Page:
Scientists create 'floating pixels' using soundwaves and force fields

October 13, 2016
Scientists create ‘floating pixels’ using soundwaves and force fields
The pixels are levitated using a series of miniature ultrasound speakers that create high-pitched and high-intensity soundwaves that are inaudible but forceful enough to hold the spheres in place. They can be spun and flipped using electric force fields. Credit: University of Sussex

A mid-air display of 'floating pixels' has been created by scientists. 

Researchers at the Universities of Sussex and Bristol have used soundwaves to lift many tiny objects at once before spinning and flipping them using electric force fields. 

The technology – called JOLED - effectively turns tiny, multi-coloured spheres into real-life pixels, which can form into floating displays or bring computer game characters to life as physical objects. 

To be presented next week at a future technologies conference in Japan, the research opens up new possibilities for mobile and game designers, giving them a new way of representing digital information in a physical space. 

Professor Sriram Subramanian, in the University of Sussex's School of Engineering and Informatics, is the head of lab behind the research. He says: "We've created displays in mid-air that are free-floating, where each pixel in the display can be rotated on the spot to show different colours and images. 

"This opens up a whole new design space, where computer and mobile displays extend into the 3D space above the screen." 

The pixels are levitated using a series of miniature ultrasound speakers that create high-pitched and high-intensity soundwaves that are inaudible but forceful enough to hold the spheres in place. 

A thin coating of titanium dioxide gives the pixels an electrostatic charge, enabling them to be manipulated in mid-air by changes to an electric force field, created by tiny electrodes. 

Credit: University of Sussex

Dr Deepak Sahoo, Research Associate in Human-Computer Interaction at the University of Sussex, said: "The most exciting part of our project is that we can now demonstrate that it is possible to have a fully functioning display which is made of a large collection of small objects that are levitating in mid-air. 

"JOLED could be like having a floating e-ink display that can also change its shape." 

The paper is the first to demonstrate such a fine level of control over these levitating pixels, moving the technology closer to something that might soon be part of theme parks or galleries. 

For example, in the future such a display could be placed in a public park to show to users the complex and changing patterns of carbon footprints of different countries or currency fluctuations in different regions of the world. This could allow the general public to clearly see the multi-dimensional data and interact with it.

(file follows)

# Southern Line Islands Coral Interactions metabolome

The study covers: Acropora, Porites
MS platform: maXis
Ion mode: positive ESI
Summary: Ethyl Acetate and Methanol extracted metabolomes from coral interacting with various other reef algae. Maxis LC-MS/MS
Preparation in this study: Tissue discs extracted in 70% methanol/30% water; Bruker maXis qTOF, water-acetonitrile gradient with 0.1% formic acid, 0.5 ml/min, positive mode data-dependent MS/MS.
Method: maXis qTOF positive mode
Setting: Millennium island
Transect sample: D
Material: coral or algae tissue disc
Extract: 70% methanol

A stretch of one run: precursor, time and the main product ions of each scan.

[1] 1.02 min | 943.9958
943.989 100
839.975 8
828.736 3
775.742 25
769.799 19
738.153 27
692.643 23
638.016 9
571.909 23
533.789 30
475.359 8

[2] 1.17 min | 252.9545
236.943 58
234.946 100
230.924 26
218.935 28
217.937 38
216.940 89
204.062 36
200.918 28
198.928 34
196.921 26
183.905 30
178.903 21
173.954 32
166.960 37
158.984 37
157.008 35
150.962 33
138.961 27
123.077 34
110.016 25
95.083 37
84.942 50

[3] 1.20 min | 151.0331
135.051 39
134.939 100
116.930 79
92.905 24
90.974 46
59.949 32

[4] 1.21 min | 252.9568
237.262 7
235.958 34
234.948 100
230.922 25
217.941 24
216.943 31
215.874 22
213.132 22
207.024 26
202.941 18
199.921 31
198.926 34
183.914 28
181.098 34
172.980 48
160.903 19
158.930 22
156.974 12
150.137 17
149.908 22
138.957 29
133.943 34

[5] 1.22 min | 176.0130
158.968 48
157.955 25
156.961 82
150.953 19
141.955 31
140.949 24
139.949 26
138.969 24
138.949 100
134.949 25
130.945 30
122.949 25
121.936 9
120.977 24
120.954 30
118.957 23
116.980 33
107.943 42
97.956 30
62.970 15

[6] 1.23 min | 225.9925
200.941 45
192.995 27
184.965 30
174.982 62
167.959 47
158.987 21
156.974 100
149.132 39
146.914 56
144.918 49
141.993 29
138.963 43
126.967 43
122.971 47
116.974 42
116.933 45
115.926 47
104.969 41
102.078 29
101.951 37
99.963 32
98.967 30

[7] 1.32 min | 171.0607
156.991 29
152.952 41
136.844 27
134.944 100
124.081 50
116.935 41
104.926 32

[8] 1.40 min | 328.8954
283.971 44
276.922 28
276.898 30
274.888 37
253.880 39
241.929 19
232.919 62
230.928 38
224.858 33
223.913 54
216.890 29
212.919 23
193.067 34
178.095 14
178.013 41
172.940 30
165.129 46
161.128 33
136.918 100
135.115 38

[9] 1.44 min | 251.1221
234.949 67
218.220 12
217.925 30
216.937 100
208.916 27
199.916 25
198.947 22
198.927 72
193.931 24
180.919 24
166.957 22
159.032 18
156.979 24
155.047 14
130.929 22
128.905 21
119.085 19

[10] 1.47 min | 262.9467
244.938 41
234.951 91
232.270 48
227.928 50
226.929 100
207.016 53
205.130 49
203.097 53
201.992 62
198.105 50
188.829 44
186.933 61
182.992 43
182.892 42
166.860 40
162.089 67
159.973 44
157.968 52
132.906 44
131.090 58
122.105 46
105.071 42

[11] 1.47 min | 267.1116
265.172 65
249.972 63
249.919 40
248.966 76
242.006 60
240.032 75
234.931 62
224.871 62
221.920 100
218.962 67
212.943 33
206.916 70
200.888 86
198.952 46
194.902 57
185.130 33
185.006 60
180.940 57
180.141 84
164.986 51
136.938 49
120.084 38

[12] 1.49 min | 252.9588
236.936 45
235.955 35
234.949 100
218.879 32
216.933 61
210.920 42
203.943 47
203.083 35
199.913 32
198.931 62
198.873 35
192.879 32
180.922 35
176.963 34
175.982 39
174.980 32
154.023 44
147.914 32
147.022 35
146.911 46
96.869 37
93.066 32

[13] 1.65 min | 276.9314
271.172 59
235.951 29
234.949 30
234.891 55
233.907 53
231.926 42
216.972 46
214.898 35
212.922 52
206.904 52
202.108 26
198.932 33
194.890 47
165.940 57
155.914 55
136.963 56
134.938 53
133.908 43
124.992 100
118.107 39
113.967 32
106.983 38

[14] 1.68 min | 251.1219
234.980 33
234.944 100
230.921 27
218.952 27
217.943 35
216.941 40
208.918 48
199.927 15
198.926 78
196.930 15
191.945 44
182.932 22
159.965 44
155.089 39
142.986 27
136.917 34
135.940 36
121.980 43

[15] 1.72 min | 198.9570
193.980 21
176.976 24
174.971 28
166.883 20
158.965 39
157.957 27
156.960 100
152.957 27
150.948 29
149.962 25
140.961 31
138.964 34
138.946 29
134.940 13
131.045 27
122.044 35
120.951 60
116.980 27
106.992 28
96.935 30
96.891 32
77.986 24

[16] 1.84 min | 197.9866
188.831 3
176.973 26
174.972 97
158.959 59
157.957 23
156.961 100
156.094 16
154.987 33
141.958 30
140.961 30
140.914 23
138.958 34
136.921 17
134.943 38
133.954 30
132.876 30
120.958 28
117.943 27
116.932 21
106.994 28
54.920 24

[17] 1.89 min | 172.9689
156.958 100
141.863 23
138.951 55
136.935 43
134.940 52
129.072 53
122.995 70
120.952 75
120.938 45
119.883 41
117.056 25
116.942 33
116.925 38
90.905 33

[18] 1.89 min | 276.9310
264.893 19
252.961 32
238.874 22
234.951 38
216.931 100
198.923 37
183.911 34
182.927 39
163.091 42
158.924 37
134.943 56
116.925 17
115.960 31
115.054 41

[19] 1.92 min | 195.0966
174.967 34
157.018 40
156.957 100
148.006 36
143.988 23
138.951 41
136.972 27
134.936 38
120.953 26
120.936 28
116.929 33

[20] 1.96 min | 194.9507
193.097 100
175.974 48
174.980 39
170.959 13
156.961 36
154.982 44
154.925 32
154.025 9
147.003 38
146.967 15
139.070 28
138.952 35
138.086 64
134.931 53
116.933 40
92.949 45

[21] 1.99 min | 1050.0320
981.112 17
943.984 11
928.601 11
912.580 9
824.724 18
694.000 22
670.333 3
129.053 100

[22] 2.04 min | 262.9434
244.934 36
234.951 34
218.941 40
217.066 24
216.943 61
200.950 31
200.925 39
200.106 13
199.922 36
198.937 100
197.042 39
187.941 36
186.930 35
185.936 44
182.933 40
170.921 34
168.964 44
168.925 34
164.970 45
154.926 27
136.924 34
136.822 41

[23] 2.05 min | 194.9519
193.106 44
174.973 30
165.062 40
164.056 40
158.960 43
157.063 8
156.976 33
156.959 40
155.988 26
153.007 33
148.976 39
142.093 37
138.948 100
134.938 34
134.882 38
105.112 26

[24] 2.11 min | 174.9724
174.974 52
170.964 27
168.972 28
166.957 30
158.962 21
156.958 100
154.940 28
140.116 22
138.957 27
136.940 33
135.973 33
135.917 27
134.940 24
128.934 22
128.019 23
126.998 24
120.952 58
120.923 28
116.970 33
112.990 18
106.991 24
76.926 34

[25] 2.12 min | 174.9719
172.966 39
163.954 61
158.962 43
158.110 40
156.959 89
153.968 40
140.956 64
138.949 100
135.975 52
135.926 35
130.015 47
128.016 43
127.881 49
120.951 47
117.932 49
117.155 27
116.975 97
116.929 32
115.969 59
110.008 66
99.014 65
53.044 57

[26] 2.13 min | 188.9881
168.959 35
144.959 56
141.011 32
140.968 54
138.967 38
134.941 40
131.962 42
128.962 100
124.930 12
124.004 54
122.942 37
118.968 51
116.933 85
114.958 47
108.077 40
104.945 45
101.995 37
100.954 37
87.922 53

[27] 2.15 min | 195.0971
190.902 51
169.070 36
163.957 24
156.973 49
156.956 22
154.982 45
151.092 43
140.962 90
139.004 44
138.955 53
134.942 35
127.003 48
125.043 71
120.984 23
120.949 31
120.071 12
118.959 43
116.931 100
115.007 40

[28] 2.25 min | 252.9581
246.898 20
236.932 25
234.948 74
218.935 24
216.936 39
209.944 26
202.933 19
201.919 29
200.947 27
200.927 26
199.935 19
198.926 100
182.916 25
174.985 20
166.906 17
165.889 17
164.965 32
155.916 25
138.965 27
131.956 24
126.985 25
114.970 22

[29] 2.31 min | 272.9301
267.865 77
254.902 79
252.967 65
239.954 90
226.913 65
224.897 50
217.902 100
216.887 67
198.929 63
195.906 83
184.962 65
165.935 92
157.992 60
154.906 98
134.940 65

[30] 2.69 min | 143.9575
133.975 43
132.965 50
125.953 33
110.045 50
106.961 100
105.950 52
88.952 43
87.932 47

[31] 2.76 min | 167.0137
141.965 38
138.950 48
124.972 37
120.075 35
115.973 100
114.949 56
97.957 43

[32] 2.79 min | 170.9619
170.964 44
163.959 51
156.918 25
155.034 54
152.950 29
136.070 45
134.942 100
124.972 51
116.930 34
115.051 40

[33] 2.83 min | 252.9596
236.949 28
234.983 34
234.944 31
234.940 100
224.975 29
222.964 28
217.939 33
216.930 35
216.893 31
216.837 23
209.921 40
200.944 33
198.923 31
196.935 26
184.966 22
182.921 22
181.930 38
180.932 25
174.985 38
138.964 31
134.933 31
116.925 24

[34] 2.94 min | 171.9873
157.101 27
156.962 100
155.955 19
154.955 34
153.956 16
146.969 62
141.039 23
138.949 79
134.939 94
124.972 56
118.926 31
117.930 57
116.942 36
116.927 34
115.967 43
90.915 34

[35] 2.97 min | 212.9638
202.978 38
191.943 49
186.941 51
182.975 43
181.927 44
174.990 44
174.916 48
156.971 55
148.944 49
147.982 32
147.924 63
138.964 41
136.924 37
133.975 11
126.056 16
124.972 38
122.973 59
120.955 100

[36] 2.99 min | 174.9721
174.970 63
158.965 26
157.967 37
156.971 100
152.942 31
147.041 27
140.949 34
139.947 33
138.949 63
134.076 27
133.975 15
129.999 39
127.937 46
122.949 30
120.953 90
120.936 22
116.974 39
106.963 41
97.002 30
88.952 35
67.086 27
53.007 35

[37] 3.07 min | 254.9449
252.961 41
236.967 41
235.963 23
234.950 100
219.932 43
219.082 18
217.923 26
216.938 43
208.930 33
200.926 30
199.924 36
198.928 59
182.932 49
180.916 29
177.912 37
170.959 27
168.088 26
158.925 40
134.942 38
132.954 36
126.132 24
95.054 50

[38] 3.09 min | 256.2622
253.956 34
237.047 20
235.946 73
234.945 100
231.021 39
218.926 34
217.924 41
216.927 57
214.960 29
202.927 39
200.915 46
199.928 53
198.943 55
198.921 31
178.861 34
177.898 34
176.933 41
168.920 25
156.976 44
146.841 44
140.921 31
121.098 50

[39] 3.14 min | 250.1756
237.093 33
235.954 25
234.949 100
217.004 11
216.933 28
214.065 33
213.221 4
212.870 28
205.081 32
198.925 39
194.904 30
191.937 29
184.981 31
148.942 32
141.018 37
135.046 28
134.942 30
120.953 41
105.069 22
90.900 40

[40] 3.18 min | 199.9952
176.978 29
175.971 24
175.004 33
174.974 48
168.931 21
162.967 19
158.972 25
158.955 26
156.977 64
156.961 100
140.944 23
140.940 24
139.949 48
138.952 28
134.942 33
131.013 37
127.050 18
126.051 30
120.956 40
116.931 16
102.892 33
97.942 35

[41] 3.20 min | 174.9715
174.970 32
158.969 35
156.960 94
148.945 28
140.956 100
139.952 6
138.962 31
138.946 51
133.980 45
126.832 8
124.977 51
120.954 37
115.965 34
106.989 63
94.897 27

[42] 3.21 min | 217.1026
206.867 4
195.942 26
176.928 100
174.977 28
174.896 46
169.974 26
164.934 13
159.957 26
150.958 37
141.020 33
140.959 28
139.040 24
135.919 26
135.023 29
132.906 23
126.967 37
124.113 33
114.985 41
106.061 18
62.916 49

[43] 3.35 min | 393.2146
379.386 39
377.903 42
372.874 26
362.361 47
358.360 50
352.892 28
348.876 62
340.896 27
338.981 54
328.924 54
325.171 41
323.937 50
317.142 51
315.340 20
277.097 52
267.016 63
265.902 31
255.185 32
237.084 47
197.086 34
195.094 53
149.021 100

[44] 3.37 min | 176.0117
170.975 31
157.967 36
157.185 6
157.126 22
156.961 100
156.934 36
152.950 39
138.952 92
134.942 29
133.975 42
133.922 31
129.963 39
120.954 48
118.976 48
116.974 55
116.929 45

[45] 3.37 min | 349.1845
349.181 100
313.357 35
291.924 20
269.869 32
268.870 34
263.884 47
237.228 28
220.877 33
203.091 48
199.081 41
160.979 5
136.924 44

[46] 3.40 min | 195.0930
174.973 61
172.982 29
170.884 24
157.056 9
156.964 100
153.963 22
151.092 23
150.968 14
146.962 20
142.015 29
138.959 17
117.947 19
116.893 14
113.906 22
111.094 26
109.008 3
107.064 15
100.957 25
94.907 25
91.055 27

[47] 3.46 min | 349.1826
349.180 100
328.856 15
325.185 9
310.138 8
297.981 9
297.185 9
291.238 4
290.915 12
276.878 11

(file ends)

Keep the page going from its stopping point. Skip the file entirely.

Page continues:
Asier Marzo, research associate in the Department of Mechanical Engineering at the University of Bristol, explained: "Traditionally, we think of pixels as tiny colour-changing squares that are embedded into our screens. JOLED breaks that preconception by showing physical pixels that float in mid-air. 

"In the future we would like to see complex three-dimensional shapes made of touchable that levitate in front of you." 

Professor Subramanian added: "In the future we plan to explore ways in which we can make the display multi-coloured and with high colour depth, so we can show more vivid colours.   

"We also want to examine ways in which such a display could be used to deliver media on-demand. A screen appears in front of the user to show the media and then the objects forming the display fall to the ground when the video finishes playing."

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antialias_physorg
5 / 5 (1) Oct 13, 2016
Nicely done. I'm sure the resolution can be upped quite a bit for some neat advertising displays.

I was playing around with ultrasound and floating pixels in 1997 or thereabouts using Lycopodium powder as the 'pixels' and then illuminating them with a laser pointer. The goal was to get a 3D display going. The idea fell apart because I couldn't get the grid stable (and I also noticed that the more layers you have the more tricky it gets to align the laser. Also you start to get occlusion problems. (Additionally you get to clean up the powder from all over your appartment. The stuff is so fine that it gets everywhere. Not to mention somwewhat expensive to work with in quantities)
Eikka
not rated yet Oct 13, 2016
Not to mention somwewhat expensive to work with in quantities


Not to mention explosive when dusted finely in air.

One of the practical uses for lycopodium powder is simulating grain silo explosions in small scale.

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